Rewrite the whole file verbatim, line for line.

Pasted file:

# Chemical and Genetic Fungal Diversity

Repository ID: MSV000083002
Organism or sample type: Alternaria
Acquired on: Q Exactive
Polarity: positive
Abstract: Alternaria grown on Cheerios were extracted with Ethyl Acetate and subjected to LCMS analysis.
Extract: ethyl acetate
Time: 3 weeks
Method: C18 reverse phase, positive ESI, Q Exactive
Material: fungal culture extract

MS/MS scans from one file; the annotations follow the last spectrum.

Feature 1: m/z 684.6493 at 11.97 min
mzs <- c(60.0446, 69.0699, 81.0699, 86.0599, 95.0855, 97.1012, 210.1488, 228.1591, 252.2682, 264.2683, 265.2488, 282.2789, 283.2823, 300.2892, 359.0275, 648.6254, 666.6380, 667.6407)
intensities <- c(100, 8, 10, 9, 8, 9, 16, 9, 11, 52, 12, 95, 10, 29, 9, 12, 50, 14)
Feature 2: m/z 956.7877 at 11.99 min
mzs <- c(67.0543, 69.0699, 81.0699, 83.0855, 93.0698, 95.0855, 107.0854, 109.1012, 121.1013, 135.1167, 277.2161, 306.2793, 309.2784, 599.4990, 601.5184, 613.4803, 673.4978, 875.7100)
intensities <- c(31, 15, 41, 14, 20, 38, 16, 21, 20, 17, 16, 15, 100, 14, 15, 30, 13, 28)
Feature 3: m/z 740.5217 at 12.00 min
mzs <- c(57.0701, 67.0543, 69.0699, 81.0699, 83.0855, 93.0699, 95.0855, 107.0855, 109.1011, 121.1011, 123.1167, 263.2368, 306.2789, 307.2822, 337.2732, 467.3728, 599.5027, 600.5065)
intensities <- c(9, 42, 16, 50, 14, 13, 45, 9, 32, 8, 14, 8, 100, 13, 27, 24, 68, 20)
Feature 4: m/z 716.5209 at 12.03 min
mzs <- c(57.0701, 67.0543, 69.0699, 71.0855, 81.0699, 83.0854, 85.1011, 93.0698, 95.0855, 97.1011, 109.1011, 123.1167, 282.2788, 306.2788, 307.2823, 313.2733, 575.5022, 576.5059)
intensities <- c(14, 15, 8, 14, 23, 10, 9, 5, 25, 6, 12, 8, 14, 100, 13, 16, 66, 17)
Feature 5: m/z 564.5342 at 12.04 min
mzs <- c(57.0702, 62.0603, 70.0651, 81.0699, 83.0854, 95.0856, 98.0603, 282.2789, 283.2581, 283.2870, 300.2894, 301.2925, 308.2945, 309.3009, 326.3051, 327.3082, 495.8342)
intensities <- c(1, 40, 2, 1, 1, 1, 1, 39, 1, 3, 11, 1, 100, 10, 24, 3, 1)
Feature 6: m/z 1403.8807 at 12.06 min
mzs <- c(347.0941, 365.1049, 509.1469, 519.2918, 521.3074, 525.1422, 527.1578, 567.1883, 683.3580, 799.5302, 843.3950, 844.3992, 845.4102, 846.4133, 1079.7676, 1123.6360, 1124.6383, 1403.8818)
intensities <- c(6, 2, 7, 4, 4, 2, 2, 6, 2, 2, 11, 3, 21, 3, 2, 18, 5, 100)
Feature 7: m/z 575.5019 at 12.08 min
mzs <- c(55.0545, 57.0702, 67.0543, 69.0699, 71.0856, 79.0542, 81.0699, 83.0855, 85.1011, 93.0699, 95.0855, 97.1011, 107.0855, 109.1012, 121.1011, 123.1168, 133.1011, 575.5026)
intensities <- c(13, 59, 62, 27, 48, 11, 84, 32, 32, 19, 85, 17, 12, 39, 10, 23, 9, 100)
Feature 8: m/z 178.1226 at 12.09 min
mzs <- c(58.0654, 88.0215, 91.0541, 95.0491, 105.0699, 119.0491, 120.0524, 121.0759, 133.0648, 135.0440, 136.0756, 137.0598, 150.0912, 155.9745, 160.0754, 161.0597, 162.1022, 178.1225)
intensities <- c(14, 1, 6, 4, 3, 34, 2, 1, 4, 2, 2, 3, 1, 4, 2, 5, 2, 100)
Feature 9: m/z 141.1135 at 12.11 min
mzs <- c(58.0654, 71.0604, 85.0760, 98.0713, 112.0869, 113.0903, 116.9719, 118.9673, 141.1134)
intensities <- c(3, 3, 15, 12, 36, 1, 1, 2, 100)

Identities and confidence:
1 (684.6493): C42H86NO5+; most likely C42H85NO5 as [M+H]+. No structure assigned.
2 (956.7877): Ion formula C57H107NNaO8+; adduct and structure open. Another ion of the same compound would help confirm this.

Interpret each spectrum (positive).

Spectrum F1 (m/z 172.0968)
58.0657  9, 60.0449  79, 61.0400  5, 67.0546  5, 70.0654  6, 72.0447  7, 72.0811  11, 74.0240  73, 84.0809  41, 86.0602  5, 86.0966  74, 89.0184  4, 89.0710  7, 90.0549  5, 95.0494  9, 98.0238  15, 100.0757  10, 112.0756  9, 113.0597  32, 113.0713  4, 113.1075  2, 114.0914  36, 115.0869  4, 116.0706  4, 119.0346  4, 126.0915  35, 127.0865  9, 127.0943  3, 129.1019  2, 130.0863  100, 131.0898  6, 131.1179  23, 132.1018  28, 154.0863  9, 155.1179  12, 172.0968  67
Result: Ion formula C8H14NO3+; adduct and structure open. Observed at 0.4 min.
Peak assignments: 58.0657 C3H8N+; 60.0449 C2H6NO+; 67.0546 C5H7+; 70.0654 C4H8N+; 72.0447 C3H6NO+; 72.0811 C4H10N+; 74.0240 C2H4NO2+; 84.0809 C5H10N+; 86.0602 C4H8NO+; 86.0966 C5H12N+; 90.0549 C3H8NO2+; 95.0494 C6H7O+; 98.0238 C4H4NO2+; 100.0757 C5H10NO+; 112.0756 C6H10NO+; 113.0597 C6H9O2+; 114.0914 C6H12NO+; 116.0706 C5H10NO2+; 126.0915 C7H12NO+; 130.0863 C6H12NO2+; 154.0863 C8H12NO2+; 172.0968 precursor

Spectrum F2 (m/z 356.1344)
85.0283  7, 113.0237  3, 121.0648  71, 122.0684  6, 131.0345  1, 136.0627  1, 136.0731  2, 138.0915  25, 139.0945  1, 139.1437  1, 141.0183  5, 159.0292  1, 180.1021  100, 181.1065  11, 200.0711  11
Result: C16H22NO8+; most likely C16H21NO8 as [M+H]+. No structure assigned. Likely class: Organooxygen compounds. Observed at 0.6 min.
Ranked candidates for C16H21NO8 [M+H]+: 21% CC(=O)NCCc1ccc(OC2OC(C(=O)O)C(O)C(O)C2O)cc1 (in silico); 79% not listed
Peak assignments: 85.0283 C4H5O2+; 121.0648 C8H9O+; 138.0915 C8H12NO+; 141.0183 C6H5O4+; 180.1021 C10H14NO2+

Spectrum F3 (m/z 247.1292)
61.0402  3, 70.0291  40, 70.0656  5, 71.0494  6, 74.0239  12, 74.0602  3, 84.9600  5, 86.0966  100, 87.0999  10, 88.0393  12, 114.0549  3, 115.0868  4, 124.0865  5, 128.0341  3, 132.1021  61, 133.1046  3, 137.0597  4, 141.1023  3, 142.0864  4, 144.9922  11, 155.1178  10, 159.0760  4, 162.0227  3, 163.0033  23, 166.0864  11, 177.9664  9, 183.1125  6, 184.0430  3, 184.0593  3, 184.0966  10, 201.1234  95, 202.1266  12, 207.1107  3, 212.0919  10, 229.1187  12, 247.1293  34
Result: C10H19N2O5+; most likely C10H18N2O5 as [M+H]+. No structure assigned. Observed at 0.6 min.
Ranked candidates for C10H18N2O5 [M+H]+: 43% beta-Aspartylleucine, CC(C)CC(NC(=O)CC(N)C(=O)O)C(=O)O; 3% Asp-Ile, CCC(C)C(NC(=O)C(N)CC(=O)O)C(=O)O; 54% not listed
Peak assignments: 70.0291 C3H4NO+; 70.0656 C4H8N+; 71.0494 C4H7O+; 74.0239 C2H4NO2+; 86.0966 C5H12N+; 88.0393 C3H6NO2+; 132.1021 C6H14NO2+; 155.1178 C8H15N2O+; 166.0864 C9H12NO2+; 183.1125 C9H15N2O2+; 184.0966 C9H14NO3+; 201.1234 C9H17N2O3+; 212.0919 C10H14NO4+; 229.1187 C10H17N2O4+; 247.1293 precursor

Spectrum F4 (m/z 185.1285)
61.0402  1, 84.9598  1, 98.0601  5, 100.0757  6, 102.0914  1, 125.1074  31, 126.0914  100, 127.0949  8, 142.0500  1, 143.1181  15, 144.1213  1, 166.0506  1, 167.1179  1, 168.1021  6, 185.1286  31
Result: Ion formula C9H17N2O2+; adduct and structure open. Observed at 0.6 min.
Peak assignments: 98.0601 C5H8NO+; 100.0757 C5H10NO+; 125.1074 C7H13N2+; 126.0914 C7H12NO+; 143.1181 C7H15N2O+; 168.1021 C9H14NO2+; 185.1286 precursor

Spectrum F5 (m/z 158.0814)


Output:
# Chemical and Genetic Fungal Diversity

Repository ID: MSV000083002
Organism or sample type: Alternaria
Acquired on: Q Exactive
Polarity: positive
Abstract: Alternaria grown on Cheerios were extracted with Ethyl Acetate and subjected to LCMS analysis.
Extract: ethyl acetate
Time: 3 weeks
Method: C18 reverse phase, positive ESI, Q Exactive
Material: fungal culture extract

MS/MS scans from one file; the annotations follow the last spectrum.

Feature 1: m/z 684.6493 at 11.97 min
mzs <- c(60.0446, 69.0699, 81.0699, 86.0599, 95.0855, 97.1012, 210.1488, 228.1591, 252.2682, 264.2683, 265.2488, 282.2789, 283.2823, 300.2892, 359.0275, 648.6254, 666.6380, 667.6407)
intensities <- c(100, 8, 10, 9, 8, 9, 16, 9, 11, 52, 12, 95, 10, 29, 9, 12, 50, 14)
Feature 2: m/z 956.7877 at 11.99 min
mzs <- c(67.0543, 69.0699, 81.0699, 83.0855, 93.0698, 95.0855, 107.0854, 109.1012, 121.1013, 135.1167, 277.2161, 306.2793, 309.2784, 599.4990, 601.5184, 613.4803, 673.4978, 875.7100)
intensities <- c(31, 15, 41, 14, 20, 38, 16, 21, 20, 17, 16, 15, 100, 14, 15, 30, 13, 28)
Feature 3: m/z 740.5217 at 12.00 min
mzs <- c(57.0701, 67.0543, 69.0699, 81.0699, 83.0855, 93.0699, 95.0855, 107.0855, 109.1011, 121.1011, 123.1167, 263.2368, 306.2789, 307.2822, 337.2732, 467.3728, 599.5027, 600.5065)
intensities <- c(9, 42, 16, 50, 14, 13, 45, 9, 32, 8, 14, 8, 100, 13, 27, 24, 68, 20)
Feature 4: m/z 716.5209 at 12.03 min
mzs <- c(57.0701, 67.0543, 69.0699, 71.0855, 81.0699, 83.0854, 85.1011, 93.0698, 95.0855, 97.1011, 109.1011, 123.1167, 282.2788, 306.2788, 307.2823, 313.2733, 575.5022, 576.5059)
intensities <- c(14, 15, 8, 14, 23, 10, 9, 5, 25, 6, 12, 8, 14, 100, 13, 16, 66, 17)
Feature 5: m/z 564.5342 at 12.04 min
mzs <- c(57.0702, 62.0603, 70.0651, 81.0699, 83.0854, 95.0856, 98.0603, 282.2789, 283.2581, 283.2870, 300.2894, 301.2925, 308.2945, 309.3009, 326.3051, 327.3082, 495.8342)
intensities <- c(1, 40, 2, 1, 1, 1, 1, 39, 1, 3, 11, 1, 100, 10, 24, 3, 1)
Feature 6: m/z 1403.8807 at 12.06 min
mzs <- c(347.0941, 365.1049, 509.1469, 519.2918, 521.3074, 525.1422, 527.1578, 567.1883, 683.3580, 799.5302, 843.3950, 844.3992, 845.4102, 846.4133, 1079.7676, 1123.6360, 1124.6383, 1403.8818)
intensities <- c(6, 2, 7, 4, 4, 2, 2, 6, 2, 2, 11, 3, 21, 3, 2, 18, 5, 100)
Feature 7: m/z 575.5019 at 12.08 min
mzs <- c(55.0545, 57.0702, 67.0543, 69.0699, 71.0856, 79.0542, 81.0699, 83.0855, 85.1011, 93.0699, 95.0855, 97.1011, 107.0855, 109.1012, 121.1011, 123.1168, 133.1011, 575.5026)
intensities <- c(13, 59, 62, 27, 48, 11, 84, 32, 32, 19, 85, 17, 12, 39, 10, 23, 9, 100)
Feature 8: m/z 178.1226 at 12.09 min
mzs <- c(58.0654, 88.0215, 91.0541, 95.0491, 105.0699, 119.0491, 120.0524, 121.0759, 133.0648, 135.0440, 136.0756, 137.0598, 150.0912, 155.9745, 160.0754, 161.0597, 162.1022, 178.1225)
intensities <- c(14, 1, 6, 4, 3, 34, 2, 1, 4, 2, 2, 3, 1, 4, 2, 5, 2, 100)
Feature 9: m/z 141.1135 at 12.11 min
mzs <- c(58.0654, 71.0604, 85.0760, 98.0713, 112.0869, 113.0903, 116.9719, 118.9673, 141.1134)
intensities <- c(3, 3, 15, 12, 36, 1, 1, 2, 100)

Identities and confidence:
1 (684.6493): C42H86NO5+; most likely C42H85NO5 as [M+H]+. No structure assigned.
2 (956.7877): Ion formula C57H107NNaO8+; adduct and structure open. Another ion of the same compound would help confirm this.

Interpret each spectrum (positive).

Spectrum F1 (m/z 172.0968)
58.0657  9, 60.0449  79, 61.0400  5, 67.0546  5, 70.0654  6, 72.0447  7, 72.0811  11, 74.0240  73, 84.0809  41, 86.0602  5, 86.0966  74, 89.0184  4, 89.0710  7, 90.0549  5, 95.0494  9, 98.0238  15, 100.0757  10, 112.0756  9, 113.0597  32, 113.0713  4, 113.1075  2, 114.0914  36, 115.0869  4, 116.0706  4, 119.0346  4, 126.0915  35, 127.0865  9, 127.0943  3, 129.1019  2, 130.0863  100, 131.0898  6, 131.1179  23, 132.1018  28, 154.0863  9, 155.1179  12, 172.0968  67
Result: Ion formula C8H14NO3+; adduct and structure open. Observed at 0.4 min.
Peak assignments: 58.0657 C3H8N+; 60.0449 C2H6NO+; 67.0546 C5H7+; 70.0654 C4H8N+; 72.0447 C3H6NO+; 72.0811 C4H10N+; 74.0240 C2H4NO2+; 84.0809 C5H10N+; 86.0602 C4H8NO+; 86.0966 C5H12N+; 90.0549 C3H8NO2+; 95.0494 C6H7O+; 98.0238 C4H4NO2+; 100.0757 C5H10NO+; 112.0756 C6H10NO+; 113.0597 C6H9O2+; 114.0914 C6H12NO+; 116.0706 C5H10NO2+; 126.0915 C7H12NO+; 130.0863 C6H12NO2+; 154.0863 C8H12NO2+; 172.0968 precursor

Spectrum F2 (m/z 356.1344)
85.0283  7, 113.0237  3, 121.0648  71, 122.0684  6, 131.0345  1, 136.0627  1, 136.0731  2, 138.0915  25, 139.0945  1, 139.1437  1, 141.0183  5, 159.0292  1, 180.1021  100, 181.1065  11, 200.0711  11
Result: C16H22NO8+; most likely C16H21NO8 as [M+H]+. No structure assigned. Likely class: Organooxygen compounds. Observed at 0.6 min.
Ranked candidates for C16H21NO8 [M+H]+: 21% CC(=O)NCCc1ccc(OC2OC(C(=O)O)C(O)C(O)C2O)cc1 (in silico); 79% not listed
Peak assignments: 85.0283 C4H5O2+; 121.0648 C8H9O+; 138.0915 C8H12NO+; 141.0183 C6H5O4+; 180.1021 C10H14NO2+

Spectrum F3 (m/z 247.1292)
61.0402  3, 70.0291  40, 70.0656  5, 71.0494  6, 74.0239  12, 74.0602  3, 84.9600  5, 86.0966  100, 87.0999  10, 88.0393  12, 114.0549  3, 115.0868  4, 124.0865  5, 128.0341  3, 132.1021  61, 133.1046  3, 137.0597  4, 141.1023  3, 142.0864  4, 144.9922  11, 155.1178  10, 159.0760  4, 162.0227  3, 163.0033  23, 166.0864  11, 177.9664  9, 183.1125  6, 184.0430  3, 184.0593  3, 184.0966  10, 201.1234  95, 202.1266  12, 207.1107  3, 212.0919  10, 229.1187  12, 247.1293  34
Result: C10H19N2O5+; most likely C10H18N2O5 as [M+H]+. No structure assigned. Observed at 0.6 min.
Ranked candidates for C10H18N2O5 [M+H]+: 43% beta-Aspartylleucine, CC(C)CC(NC(=O)CC(N)C(=O)O)C(=O)O; 3% Asp-Ile, CCC(C)C(NC(=O)C(N)CC(=O)O)C(=O)O; 54% not listed
Peak assignments: 70.0291 C3H4NO+; 70.0656 C4H8N+; 71.0494 C4H7O+; 74.0239 C2H4NO2+; 86.0966 C5H12N+; 88.0393 C3H6NO2+; 132.1021 C6H14NO2+; 155.1178 C8H15N2O+; 166.0864 C9H12NO2+; 183.1125 C9H15N2O2+; 184.0966 C9H14NO3+; 201.1234 C9H17N2O3+; 212.0919 C10H14NO4+; 229.1187 C10H17N2O4+; 247.1293 precursor

Spectrum F4 (m/z 185.1285)
61.0402  1, 84.9598  1, 98.0601  5, 100.0757  6, 102.0914  1, 125.1074  31, 126.0914  100, 127.0949  8, 142.0500  1, 143.1181  15, 144.1213  1, 166.0506  1, 167.1179  1, 168.1021  6, 185.1286  31
Result: Ion formula C9H17N2O2+; adduct and structure open. Observed at 0.6 min.
Peak assignments: 98.0601 C5H8NO+; 100.0757 C5H10NO+; 125.1074 C7H13N2+; 126.0914 C7H12NO+; 143.1181 C7H15N2O+; 168.1021 C9H14NO2+; 185.1286 precursor

Spectrum F5 (m/z 158.0814)